Land killings rise as Brazil’s political crisis continues

63 people have been killed in conflicts of resources in rural areas this year, sparking concerns from human rights groups

Indigenous demonstrators delivered 200 black coffins to the Brazilian congress in the capital Brasilia back in April to protest against rising violence. Photo: Rogério Assis / MNI

This year’s sharp rise in violent conflicts over land and resources in Brazil further intensified over the past three months, new figures show.

The research, shared with Unearthed by Brazilian human rights group Comissão Pastoral da Terra (CPT), shows that more people were killed in rural land conflicts in the first nine months of 2017 than in the whole of last year.

Between January and September this year 63 people lost their lives, compared with 61 people in the entirety of 2016.

The new figures come as human rights groups warn of increased violence and insecurity in Brazil.

Global Witness reported this summer that 49 environmental activists were killed in Brazil in 2016, with the organisation blaming the “ruthless scramble for the Amazon’s natural wealth” for the violence.

The Brazilian government’s indigenous rights agency (Funai) has been severely cut in recent years, as President Michel Temer’s right-wing administration has embraced austerity measures and the influential agri-business sector.

The CPT figures have prompted a warning from Amnesty International Brazil that the government is “failing to fulfil its obligation to protect the right to life of indigenous people” in the country.

In September, ten members of an “uncontacted” tribe were killed in a reported massacre in a remote part of the Amazon. This incident is not included in the CPT numbers, as the case remains under investigation.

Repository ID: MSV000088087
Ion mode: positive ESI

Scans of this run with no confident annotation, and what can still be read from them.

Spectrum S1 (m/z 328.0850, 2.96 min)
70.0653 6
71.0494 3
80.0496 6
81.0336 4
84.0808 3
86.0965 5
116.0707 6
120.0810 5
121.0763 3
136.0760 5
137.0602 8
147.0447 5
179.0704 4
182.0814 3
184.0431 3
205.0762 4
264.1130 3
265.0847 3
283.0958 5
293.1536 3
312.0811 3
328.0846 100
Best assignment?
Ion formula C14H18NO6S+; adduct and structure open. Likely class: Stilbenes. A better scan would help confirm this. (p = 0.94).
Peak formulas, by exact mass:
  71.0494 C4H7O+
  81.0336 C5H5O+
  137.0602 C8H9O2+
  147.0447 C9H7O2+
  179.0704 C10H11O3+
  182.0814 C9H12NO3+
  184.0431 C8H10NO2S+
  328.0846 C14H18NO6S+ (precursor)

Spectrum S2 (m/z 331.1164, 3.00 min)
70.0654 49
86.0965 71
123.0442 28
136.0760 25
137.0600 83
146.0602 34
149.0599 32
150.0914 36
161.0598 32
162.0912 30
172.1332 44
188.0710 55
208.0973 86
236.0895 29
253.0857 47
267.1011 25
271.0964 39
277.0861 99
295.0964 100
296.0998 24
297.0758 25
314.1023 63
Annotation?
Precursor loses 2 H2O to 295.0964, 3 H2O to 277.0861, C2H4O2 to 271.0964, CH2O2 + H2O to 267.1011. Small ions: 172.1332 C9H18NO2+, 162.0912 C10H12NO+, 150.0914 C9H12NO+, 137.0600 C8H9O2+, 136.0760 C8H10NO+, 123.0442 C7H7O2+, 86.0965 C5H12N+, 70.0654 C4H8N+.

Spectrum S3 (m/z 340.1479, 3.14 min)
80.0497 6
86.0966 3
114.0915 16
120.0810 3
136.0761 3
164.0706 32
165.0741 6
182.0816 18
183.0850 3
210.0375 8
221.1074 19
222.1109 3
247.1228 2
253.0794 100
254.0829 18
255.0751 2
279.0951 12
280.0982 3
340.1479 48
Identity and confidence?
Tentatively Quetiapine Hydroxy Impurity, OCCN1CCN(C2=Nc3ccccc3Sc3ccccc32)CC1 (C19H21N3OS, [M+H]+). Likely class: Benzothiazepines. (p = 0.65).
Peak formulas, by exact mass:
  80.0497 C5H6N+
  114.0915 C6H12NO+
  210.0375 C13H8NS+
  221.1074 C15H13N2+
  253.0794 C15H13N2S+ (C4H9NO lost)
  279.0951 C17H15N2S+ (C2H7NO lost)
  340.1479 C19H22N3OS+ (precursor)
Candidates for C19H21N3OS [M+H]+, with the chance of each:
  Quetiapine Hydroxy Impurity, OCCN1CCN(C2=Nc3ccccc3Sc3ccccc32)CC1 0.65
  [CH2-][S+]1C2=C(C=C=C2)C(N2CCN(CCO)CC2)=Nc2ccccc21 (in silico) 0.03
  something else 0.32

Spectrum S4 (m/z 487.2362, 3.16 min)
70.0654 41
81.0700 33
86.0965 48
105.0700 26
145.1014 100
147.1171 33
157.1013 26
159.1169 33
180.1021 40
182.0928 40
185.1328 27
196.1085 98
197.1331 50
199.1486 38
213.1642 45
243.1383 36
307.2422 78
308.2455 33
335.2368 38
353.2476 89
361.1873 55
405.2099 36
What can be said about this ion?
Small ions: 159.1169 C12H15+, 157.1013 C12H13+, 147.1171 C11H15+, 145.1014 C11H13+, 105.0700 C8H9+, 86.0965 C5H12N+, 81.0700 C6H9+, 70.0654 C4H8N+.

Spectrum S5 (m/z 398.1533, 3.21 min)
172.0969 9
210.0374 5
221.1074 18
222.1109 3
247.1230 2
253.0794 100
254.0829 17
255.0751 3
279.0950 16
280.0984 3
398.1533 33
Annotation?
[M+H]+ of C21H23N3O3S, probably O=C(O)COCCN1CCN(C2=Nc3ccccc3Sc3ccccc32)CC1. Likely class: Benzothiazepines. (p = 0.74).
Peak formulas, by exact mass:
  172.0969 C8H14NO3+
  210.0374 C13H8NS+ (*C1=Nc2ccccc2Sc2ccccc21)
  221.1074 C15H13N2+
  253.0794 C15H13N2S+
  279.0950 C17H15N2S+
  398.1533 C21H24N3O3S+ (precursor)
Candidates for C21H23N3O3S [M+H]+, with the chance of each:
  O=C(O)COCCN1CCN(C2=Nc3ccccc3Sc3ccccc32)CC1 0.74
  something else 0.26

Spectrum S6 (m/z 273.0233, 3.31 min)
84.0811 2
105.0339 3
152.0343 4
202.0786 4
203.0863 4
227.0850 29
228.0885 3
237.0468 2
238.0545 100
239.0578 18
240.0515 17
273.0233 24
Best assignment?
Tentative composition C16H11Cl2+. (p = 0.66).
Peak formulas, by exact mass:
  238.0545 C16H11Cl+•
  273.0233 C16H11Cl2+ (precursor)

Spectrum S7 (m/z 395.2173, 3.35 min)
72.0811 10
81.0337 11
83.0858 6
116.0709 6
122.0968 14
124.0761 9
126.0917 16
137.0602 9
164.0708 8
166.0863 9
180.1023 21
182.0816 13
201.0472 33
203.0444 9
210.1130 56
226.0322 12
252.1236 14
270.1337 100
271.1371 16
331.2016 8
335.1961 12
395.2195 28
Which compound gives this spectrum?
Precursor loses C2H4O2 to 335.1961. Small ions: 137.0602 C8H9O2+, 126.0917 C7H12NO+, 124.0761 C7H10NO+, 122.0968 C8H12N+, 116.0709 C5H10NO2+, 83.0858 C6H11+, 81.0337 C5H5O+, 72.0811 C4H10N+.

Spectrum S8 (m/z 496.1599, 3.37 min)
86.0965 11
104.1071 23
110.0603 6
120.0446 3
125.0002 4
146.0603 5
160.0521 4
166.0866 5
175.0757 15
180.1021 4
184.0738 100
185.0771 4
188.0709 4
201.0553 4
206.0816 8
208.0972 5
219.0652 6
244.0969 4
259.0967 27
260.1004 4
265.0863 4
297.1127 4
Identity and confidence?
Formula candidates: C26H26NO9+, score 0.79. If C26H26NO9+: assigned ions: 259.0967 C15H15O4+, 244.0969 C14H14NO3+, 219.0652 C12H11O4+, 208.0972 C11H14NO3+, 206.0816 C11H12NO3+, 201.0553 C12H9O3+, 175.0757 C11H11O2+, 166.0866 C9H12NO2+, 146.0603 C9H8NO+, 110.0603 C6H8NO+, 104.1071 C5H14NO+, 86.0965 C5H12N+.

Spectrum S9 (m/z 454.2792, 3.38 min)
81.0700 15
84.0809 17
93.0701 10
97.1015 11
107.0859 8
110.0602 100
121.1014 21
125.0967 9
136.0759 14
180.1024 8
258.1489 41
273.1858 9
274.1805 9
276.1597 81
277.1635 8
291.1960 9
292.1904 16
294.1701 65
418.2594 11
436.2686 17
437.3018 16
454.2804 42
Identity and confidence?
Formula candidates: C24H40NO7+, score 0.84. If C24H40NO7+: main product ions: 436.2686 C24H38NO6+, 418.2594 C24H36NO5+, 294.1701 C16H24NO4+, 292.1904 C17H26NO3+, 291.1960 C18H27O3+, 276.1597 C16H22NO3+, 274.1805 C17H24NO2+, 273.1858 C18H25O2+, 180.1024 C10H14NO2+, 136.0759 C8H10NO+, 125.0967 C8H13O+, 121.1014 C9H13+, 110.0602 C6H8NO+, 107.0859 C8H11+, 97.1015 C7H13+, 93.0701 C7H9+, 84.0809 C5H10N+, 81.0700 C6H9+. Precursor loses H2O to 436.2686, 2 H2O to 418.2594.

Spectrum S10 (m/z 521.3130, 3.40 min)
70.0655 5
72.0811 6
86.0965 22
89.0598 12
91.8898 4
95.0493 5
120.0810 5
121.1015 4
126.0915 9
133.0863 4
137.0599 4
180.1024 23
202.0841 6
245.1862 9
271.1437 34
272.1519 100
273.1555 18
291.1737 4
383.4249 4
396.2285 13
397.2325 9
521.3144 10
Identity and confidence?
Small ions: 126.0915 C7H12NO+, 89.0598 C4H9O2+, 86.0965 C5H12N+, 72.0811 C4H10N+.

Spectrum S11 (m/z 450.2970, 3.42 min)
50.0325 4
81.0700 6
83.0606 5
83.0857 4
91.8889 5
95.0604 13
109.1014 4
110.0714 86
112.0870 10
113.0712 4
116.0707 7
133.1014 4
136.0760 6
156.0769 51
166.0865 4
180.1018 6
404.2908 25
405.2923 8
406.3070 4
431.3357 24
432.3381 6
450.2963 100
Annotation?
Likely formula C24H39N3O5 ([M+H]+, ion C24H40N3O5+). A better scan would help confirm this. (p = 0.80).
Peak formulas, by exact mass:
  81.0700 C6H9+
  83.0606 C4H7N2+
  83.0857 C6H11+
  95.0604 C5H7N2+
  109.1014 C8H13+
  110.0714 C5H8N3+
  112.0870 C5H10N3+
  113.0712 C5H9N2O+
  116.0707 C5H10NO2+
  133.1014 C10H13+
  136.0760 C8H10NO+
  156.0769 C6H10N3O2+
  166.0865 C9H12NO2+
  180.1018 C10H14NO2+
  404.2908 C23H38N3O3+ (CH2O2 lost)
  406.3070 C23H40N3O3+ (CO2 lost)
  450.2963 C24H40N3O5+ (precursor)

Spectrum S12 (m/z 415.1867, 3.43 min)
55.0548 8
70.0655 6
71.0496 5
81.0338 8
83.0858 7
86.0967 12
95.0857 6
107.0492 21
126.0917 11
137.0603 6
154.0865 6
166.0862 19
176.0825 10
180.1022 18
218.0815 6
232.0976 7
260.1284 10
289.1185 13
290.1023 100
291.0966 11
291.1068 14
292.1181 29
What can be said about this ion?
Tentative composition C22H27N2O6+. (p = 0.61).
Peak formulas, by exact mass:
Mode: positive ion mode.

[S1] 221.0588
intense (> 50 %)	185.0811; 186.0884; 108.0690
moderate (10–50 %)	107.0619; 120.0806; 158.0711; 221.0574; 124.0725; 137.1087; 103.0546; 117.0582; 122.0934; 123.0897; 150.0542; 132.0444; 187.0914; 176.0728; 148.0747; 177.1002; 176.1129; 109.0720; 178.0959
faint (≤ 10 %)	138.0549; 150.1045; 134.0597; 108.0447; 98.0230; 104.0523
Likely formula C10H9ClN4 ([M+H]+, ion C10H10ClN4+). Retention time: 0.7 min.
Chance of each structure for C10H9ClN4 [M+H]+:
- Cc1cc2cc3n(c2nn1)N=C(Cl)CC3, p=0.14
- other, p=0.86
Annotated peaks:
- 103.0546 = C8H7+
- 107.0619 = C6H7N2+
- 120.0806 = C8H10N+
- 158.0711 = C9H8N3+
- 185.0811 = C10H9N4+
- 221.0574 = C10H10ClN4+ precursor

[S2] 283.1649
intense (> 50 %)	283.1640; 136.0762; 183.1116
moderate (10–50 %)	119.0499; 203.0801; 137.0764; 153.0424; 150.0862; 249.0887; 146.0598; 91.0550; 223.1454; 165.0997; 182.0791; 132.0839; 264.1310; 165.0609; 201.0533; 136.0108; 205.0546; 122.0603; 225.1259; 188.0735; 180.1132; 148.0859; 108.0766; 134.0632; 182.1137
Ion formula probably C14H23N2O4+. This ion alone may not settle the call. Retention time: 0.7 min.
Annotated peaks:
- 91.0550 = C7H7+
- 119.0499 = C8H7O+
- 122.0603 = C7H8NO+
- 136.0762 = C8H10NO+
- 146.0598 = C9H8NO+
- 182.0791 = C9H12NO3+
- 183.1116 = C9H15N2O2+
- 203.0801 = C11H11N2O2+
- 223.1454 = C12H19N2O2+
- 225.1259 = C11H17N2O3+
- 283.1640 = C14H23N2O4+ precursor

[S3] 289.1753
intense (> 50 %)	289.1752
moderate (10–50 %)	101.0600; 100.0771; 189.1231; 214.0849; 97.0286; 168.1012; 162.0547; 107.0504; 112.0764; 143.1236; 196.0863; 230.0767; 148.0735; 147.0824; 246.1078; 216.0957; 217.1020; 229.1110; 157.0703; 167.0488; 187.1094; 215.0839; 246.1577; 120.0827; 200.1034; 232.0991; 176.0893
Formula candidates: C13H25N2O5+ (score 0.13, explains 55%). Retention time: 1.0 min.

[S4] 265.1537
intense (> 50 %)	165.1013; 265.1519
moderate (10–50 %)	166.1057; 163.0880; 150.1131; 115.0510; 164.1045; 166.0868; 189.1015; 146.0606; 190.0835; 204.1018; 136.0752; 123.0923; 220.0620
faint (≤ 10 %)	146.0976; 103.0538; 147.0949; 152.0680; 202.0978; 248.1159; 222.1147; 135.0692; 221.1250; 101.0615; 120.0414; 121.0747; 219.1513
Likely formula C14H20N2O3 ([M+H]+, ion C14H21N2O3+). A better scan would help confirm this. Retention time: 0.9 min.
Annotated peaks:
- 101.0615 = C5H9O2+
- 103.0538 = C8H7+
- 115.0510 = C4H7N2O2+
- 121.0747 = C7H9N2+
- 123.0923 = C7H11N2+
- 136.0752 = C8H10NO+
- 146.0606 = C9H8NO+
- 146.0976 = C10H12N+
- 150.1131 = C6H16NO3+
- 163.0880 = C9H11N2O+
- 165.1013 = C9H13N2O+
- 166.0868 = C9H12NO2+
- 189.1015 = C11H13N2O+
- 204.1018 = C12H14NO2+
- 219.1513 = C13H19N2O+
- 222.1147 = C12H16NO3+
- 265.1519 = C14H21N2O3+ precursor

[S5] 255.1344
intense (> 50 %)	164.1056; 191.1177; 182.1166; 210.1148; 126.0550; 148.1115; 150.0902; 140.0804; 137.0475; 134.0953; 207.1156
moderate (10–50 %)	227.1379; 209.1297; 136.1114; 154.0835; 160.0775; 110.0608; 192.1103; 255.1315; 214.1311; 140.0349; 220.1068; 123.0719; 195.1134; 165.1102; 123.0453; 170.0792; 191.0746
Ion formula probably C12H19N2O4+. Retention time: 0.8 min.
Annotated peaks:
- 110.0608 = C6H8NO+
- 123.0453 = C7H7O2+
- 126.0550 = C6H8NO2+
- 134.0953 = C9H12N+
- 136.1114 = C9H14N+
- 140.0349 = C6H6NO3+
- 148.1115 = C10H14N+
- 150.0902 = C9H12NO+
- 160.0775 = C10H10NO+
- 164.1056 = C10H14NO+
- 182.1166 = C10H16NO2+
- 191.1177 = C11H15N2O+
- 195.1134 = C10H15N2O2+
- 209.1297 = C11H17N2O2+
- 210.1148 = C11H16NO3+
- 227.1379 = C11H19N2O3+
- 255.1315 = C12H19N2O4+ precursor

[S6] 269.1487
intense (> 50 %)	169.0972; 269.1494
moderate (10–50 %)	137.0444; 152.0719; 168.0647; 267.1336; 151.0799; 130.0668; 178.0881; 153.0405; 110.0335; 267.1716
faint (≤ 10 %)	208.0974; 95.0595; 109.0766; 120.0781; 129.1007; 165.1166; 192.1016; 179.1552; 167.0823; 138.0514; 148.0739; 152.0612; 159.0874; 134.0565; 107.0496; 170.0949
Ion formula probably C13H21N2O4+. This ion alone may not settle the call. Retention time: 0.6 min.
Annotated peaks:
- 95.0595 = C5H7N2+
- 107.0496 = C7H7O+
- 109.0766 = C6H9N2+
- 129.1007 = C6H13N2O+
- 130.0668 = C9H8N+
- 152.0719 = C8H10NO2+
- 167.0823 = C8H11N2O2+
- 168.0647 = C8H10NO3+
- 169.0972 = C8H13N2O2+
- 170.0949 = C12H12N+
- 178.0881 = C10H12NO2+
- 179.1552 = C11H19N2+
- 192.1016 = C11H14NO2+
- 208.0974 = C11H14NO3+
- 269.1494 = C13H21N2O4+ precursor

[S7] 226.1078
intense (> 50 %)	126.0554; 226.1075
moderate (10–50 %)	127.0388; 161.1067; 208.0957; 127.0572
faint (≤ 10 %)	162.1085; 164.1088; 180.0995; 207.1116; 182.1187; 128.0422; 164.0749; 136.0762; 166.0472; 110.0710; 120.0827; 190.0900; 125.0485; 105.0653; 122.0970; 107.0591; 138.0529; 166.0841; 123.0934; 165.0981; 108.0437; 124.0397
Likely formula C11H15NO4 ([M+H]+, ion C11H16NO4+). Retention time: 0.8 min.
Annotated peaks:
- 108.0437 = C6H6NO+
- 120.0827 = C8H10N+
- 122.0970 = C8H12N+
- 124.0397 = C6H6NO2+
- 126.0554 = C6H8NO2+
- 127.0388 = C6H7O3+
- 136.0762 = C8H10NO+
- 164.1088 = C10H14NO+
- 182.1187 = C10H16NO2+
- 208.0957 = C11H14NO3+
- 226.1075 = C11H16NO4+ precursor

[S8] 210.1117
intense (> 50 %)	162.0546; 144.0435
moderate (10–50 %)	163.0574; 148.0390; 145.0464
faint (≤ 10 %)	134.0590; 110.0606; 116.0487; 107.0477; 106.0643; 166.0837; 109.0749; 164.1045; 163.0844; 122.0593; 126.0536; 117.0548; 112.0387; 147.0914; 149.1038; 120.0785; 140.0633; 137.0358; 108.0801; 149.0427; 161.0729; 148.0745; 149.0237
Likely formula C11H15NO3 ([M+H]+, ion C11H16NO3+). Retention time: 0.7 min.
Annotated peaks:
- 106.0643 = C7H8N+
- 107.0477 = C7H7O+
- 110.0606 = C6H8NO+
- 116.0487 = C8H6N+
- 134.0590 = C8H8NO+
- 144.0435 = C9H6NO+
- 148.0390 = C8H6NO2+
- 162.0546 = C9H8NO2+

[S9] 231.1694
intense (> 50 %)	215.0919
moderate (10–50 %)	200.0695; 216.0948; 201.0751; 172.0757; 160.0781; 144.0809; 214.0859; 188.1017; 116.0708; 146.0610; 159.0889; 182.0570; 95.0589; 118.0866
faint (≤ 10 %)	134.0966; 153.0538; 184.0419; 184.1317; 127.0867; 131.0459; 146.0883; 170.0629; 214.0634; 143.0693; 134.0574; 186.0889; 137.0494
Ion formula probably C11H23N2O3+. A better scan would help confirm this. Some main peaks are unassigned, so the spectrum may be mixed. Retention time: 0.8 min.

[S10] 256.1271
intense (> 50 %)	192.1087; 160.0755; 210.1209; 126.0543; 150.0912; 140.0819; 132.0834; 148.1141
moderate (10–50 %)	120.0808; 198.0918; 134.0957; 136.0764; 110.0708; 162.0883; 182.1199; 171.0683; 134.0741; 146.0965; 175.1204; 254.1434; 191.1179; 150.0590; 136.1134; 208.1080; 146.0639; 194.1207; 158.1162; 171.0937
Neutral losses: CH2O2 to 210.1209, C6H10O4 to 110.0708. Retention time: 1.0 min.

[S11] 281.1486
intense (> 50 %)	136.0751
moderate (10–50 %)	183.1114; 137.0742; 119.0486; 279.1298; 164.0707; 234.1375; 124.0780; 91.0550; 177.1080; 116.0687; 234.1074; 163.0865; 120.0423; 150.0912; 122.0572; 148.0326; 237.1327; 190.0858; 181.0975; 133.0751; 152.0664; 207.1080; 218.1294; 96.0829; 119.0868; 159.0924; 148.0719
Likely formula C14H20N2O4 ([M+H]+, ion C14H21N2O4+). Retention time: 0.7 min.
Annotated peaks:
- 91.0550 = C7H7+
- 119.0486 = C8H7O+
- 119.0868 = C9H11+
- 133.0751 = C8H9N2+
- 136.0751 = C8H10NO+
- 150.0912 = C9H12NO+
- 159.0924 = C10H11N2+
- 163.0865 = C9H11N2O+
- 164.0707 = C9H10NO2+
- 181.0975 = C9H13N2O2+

The people killed were reportedly collecting food next to a river bank when they were set upon by goldminers in the Javari Valley, near the border with Peru.

Earlier this year, United Nations special rapporteur on human rights and the environment John Knox told Unearthed that budget cuts to Funai meant Brazil risked “sliding back” on indigenous rights after years of progress.

The Guardian reported in September that the agency was forced to close two offices near the site of the alleged massacre earlier this year, meaning Funai staff were forced to make a 12 day boat trip just to reach the area.  

Aerial image of Renca, a vast Amazon nature reserve that President Temer's administration has tried, unsuccessfully, to open up to mining interests. Photo: Fabio Nascimento/Greenpeace

“With the cuts to Funai and the dismantling of the national programme of protection of human rights defenders, the government is going in exactly the wrong direction,” said Chris Chapman, an indigenous peoples’ rights adviser at Amnesty.

“The violence against indigenous people also reflects the broader context of conflict over land and natural resources in the country and which resulted in over 60 people killed in 2016.”

CPT has been collecting data on rural violence since 1985.

Back in June, Jeane Bellini, national coordinator of CPT, told Unearthed that violence had accelerated since Michel Temer took office in August 2016.

“Rural violence has accelerated under President Temer,” she said.

“Actually, it isn’t only the government. I would say that the political instability created by all of those irresponsible people in congress, as well as Temer and his government have added. I mean, they’re doing things that are completely against the needs and the rights of the people.”

There are around 900,000 indigenous people in Brazil, spread among 30 tribes.

The last few months have seen repeated moves in the Brazilian congress to weaken indigenous land rights, after heavy pressure from the influential agribusiness sector.

In June, John Knox, together with UN special rapporteur on indigenous rights Vicky Tauli-Corpuz, were moved to write a joint press statement warning that: “the rights of indigenous peoples and environmental rights are under attack in Brazil.”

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